|Publication number||US6463121 B1|
|Application number||US 09/418,167|
|Publication date||Oct 8, 2002|
|Filing date||Oct 13, 1999|
|Priority date||Oct 13, 1999|
|Also published as||DE60034749D1, DE60034749T2, EP1092391A1, EP1092391B1|
|Publication number||09418167, 418167, US 6463121 B1, US 6463121B1, US-B1-6463121, US6463121 B1, US6463121B1|
|Inventors||Robert Dana Milnes|
|Original Assignee||General Electric Company|
|Export Citation||BiBTeX, EndNote, RefMan|
|Patent Citations (23), Referenced by (69), Classifications (12), Legal Events (5)|
|External Links: USPTO, USPTO Assignment, Espacenet|
The present invention is related to medical imaging, and more particularly to a system and method for positioning an acquisition device and acquiring an image based on image data.
Currently medical X-ray procedures, such as X-ray fluoroscopy, use a high acquisition data rate for X-ray images. The images generated by the X-ray fluoroscopy are then used to manually guide a tool through the internal structure of an opaque body or object (e.g. the human body). Directing this tool, which may be a medical device such as a catheter, through an opaque object is usually quite inefficient and inaccurate since it relies on the operator of the X-ray fluoroscopy device and the X-ray machinery to manually estimate the next position using various types of control techniques developed for this purpose. X-ray fluoroscopy is used for interventional medical procedures such as balloon angioplasty and neuroembolizations. These medical procedures have been extremely successful and widely utilized. Their wide utilization has resulted in X-ray fluoroscopy accounting for over one-half of the diagnostic X-ray dosage. Such wide spread use has, however resulted in documented instances of severe skin injury.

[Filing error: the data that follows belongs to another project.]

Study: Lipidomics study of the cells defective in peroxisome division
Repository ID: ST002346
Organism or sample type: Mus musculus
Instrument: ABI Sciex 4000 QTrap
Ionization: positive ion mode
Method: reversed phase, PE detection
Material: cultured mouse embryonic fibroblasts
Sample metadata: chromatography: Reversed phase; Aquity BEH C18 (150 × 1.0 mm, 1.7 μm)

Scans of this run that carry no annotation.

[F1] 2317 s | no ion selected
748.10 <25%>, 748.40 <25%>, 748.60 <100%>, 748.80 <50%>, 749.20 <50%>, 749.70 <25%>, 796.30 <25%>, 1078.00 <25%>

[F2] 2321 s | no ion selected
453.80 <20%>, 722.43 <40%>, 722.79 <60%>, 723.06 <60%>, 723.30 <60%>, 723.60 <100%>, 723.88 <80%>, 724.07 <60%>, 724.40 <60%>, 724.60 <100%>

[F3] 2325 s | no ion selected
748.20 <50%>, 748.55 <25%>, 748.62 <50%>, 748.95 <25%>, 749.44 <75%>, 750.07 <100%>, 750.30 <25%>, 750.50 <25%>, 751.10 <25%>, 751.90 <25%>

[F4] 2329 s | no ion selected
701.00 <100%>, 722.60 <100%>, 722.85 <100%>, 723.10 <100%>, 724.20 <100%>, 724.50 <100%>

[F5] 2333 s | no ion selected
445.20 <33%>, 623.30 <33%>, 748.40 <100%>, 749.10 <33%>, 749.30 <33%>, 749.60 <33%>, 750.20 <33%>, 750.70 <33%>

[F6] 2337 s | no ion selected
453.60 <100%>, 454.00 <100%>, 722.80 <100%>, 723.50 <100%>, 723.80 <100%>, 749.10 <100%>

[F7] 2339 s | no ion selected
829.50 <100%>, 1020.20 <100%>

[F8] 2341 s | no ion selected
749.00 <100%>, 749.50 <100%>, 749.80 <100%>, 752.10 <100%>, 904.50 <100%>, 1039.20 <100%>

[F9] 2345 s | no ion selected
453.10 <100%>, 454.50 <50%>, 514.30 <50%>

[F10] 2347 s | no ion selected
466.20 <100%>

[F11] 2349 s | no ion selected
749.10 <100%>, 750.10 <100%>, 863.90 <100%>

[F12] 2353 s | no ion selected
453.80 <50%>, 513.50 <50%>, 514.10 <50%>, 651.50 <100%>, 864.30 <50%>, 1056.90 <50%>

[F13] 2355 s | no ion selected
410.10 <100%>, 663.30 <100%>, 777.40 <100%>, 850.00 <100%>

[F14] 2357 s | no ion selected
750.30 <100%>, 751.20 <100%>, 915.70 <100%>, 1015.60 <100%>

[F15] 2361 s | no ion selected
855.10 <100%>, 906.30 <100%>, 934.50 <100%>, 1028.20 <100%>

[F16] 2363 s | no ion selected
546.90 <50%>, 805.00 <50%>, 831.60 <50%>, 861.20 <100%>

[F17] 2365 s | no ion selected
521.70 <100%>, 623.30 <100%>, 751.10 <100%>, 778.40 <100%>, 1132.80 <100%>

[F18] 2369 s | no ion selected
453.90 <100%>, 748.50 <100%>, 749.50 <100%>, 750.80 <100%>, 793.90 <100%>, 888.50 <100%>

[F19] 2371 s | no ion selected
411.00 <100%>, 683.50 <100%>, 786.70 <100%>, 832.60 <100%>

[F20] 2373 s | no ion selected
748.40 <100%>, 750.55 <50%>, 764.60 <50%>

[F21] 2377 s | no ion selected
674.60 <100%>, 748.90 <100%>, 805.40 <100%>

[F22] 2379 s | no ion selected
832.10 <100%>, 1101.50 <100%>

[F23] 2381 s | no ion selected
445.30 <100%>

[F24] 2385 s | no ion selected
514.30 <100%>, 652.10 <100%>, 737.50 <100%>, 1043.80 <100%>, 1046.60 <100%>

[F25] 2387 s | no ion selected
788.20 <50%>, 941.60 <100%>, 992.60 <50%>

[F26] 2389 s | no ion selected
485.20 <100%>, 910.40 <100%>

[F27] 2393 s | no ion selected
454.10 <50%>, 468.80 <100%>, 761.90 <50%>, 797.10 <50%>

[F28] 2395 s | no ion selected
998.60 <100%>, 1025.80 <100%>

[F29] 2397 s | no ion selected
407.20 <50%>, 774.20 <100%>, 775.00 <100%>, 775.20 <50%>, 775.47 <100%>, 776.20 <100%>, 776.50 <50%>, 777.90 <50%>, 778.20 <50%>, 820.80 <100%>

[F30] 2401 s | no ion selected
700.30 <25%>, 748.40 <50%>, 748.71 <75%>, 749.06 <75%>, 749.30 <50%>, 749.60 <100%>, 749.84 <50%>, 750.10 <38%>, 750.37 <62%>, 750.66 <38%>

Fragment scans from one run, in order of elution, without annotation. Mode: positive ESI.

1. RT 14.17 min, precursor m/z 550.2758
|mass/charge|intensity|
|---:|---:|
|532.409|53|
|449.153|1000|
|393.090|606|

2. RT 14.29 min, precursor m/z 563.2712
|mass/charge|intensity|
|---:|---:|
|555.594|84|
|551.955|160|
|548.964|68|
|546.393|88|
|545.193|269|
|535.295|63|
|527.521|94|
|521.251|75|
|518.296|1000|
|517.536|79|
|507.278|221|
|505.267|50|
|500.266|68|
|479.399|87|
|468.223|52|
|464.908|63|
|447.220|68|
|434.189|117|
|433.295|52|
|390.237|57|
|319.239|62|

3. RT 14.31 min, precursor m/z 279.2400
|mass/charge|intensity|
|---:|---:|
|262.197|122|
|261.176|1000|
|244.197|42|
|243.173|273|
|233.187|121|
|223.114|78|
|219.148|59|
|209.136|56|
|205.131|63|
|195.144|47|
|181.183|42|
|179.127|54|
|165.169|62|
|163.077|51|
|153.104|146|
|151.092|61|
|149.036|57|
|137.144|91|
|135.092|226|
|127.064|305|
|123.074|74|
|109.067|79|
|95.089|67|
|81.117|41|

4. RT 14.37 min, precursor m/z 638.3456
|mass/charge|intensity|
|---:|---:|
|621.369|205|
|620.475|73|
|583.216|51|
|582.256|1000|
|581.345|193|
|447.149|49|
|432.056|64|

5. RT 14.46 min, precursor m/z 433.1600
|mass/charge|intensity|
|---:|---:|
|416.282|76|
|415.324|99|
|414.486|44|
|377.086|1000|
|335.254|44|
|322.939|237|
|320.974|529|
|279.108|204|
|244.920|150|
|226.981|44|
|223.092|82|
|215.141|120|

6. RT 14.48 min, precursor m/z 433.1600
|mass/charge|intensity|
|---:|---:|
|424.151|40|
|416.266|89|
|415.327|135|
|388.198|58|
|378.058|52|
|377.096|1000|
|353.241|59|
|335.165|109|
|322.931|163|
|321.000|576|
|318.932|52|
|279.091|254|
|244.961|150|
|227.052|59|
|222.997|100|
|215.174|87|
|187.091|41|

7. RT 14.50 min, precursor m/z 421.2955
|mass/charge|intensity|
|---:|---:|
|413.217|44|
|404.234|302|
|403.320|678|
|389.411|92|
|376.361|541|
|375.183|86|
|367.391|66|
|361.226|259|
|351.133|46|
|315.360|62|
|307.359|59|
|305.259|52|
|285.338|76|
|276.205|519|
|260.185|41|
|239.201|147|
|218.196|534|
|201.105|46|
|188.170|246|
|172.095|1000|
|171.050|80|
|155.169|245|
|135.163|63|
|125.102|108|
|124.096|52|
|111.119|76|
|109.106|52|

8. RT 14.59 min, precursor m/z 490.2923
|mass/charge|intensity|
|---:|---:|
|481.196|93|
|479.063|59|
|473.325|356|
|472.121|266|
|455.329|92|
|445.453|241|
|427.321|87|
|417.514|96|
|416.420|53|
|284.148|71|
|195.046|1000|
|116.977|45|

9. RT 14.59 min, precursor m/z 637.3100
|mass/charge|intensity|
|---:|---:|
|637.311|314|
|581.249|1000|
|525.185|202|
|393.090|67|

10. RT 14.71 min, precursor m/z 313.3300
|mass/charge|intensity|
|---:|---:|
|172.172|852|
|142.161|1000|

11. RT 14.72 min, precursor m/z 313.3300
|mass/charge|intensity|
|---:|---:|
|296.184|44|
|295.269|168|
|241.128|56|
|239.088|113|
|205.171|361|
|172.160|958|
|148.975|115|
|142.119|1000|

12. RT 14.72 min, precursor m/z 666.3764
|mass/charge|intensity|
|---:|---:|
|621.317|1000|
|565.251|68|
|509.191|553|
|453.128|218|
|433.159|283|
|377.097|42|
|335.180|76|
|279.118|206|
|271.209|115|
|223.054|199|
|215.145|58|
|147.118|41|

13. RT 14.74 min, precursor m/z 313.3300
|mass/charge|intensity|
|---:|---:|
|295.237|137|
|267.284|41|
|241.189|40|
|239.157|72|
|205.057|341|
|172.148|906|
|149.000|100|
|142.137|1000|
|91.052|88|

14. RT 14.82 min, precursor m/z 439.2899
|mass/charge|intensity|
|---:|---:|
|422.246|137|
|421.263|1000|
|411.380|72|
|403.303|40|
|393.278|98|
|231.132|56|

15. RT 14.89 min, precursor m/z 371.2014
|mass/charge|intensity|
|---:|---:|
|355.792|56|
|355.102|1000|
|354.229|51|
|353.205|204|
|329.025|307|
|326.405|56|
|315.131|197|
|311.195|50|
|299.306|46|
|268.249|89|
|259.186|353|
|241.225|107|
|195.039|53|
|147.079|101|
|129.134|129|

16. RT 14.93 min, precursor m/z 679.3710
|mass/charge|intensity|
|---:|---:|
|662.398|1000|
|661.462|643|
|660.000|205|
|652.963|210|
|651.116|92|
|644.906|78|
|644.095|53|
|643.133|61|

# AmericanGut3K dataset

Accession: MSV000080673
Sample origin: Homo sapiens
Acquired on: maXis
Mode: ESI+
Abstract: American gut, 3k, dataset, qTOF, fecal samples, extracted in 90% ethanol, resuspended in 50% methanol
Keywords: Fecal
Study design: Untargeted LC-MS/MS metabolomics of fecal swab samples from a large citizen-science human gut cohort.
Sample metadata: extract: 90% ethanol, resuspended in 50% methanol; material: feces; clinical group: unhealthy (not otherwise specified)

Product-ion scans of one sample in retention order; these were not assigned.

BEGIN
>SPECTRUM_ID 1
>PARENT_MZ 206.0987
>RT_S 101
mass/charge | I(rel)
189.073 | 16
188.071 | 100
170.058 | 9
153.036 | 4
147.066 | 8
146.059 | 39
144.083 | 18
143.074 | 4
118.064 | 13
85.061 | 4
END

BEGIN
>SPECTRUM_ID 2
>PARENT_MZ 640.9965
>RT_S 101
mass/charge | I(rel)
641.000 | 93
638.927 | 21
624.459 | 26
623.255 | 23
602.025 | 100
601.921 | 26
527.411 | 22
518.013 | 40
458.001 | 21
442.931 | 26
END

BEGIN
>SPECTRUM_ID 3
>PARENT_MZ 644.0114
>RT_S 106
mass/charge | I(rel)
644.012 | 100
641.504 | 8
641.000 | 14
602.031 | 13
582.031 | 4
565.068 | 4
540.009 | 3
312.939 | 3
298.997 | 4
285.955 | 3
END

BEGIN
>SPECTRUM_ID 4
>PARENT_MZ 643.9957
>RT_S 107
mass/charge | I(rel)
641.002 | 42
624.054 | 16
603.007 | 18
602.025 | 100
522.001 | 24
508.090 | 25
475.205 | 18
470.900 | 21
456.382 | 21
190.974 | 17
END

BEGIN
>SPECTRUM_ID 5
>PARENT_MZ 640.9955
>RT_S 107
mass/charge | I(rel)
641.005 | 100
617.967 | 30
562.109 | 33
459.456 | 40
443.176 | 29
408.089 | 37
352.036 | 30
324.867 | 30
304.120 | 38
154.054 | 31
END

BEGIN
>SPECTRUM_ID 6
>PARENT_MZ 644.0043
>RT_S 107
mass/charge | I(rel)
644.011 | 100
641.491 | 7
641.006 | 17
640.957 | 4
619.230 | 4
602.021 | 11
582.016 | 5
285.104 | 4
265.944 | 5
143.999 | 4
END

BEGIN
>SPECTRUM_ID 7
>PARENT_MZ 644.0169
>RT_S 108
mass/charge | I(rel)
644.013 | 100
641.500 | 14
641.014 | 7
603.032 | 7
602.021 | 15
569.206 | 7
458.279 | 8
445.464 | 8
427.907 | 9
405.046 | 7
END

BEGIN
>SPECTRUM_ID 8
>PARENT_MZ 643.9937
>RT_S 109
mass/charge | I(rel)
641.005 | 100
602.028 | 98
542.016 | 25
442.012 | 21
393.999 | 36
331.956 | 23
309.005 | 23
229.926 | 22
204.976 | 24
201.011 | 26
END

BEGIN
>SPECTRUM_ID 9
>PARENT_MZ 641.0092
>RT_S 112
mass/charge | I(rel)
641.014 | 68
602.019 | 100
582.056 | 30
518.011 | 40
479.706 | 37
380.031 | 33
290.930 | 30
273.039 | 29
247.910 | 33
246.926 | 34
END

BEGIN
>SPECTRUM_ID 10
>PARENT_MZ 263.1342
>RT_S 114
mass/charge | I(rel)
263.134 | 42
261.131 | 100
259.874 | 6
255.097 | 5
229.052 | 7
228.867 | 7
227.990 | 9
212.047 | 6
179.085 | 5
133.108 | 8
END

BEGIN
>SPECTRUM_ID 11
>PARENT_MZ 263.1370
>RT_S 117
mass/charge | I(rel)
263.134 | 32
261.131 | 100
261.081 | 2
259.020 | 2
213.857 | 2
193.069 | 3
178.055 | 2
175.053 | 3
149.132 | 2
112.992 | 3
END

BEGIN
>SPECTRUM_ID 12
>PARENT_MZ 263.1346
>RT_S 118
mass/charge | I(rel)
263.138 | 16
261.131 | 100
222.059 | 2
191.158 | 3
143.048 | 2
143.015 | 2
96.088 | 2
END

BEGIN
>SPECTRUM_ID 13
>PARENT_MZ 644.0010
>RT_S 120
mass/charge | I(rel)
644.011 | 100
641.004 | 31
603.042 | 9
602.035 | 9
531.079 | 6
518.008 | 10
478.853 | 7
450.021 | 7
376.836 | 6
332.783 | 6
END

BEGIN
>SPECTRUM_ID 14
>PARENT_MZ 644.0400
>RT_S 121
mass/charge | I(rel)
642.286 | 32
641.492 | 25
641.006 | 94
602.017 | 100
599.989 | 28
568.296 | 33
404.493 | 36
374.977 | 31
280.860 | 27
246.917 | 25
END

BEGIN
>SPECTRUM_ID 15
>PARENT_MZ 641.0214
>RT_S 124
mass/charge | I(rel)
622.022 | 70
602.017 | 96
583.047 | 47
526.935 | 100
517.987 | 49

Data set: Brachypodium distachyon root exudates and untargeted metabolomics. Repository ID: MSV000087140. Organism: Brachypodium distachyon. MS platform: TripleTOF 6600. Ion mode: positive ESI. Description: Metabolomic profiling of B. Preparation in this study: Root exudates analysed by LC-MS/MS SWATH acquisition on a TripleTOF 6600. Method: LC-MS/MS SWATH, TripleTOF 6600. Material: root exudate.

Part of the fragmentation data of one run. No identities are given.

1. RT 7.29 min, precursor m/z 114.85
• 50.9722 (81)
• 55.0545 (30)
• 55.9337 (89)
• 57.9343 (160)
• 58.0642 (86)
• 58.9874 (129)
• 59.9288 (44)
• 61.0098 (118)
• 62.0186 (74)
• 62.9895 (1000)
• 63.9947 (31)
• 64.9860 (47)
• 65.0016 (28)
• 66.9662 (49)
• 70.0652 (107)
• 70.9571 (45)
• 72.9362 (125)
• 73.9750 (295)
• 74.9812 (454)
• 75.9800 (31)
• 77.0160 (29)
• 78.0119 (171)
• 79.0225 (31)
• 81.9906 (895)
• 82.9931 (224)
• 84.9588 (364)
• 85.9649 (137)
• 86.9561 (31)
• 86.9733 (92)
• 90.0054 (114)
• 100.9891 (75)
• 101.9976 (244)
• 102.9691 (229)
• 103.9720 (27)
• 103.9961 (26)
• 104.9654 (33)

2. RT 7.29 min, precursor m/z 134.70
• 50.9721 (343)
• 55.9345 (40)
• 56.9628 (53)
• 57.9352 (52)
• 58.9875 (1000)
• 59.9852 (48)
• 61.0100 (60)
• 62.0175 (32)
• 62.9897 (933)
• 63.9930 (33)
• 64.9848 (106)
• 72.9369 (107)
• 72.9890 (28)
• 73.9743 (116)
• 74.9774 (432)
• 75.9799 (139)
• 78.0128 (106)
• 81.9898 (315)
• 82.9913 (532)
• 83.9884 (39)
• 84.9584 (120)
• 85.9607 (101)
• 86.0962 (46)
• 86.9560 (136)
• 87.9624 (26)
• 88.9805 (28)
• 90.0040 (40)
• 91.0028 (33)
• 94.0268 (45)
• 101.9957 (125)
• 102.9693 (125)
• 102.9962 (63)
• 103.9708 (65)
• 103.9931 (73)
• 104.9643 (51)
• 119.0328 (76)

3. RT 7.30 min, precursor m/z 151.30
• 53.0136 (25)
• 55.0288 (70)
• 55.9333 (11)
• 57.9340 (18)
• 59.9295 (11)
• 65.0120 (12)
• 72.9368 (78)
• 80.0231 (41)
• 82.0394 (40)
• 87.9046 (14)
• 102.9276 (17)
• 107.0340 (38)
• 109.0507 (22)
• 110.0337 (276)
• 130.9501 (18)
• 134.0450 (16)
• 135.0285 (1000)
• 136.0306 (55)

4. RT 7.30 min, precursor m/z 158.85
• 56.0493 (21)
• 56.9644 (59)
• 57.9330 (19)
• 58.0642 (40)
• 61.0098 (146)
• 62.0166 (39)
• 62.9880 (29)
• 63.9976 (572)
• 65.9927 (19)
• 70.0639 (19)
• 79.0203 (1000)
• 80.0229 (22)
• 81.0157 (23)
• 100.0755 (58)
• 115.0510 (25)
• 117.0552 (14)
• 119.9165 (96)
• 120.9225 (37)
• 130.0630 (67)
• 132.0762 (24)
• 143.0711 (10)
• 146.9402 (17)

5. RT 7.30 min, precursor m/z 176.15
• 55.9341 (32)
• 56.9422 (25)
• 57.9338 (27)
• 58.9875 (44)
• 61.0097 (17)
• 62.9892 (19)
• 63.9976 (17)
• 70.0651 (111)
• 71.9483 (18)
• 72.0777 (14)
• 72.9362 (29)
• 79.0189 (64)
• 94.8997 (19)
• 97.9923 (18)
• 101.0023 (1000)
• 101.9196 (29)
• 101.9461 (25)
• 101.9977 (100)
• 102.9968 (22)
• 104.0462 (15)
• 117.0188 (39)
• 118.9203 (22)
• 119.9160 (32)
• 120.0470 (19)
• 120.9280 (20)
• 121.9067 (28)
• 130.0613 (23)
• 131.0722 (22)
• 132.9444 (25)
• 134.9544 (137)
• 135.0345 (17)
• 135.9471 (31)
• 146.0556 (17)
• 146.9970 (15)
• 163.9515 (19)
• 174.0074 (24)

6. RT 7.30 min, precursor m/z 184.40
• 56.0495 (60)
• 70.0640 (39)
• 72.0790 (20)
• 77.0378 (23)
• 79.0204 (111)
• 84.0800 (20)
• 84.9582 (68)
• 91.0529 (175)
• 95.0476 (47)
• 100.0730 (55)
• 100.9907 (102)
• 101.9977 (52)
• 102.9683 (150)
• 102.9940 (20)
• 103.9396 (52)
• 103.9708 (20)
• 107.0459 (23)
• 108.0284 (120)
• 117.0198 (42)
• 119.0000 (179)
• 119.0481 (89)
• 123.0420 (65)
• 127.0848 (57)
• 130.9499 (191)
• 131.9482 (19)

One way to reduce radiation exposure of patients and operators would be to optimize the X-ray image acquisition and filtering techniques used for X-ray fluoroscopy. One such approach uses a combination of lowering the acquisition data rate of the X-ray fluoroscopy and increasing the X-ray image resolution to direct the X-ray fluoroscopy machinery. However, this approach relies on the human operator to manually control the X-ray machinery, which introduces uncertainty.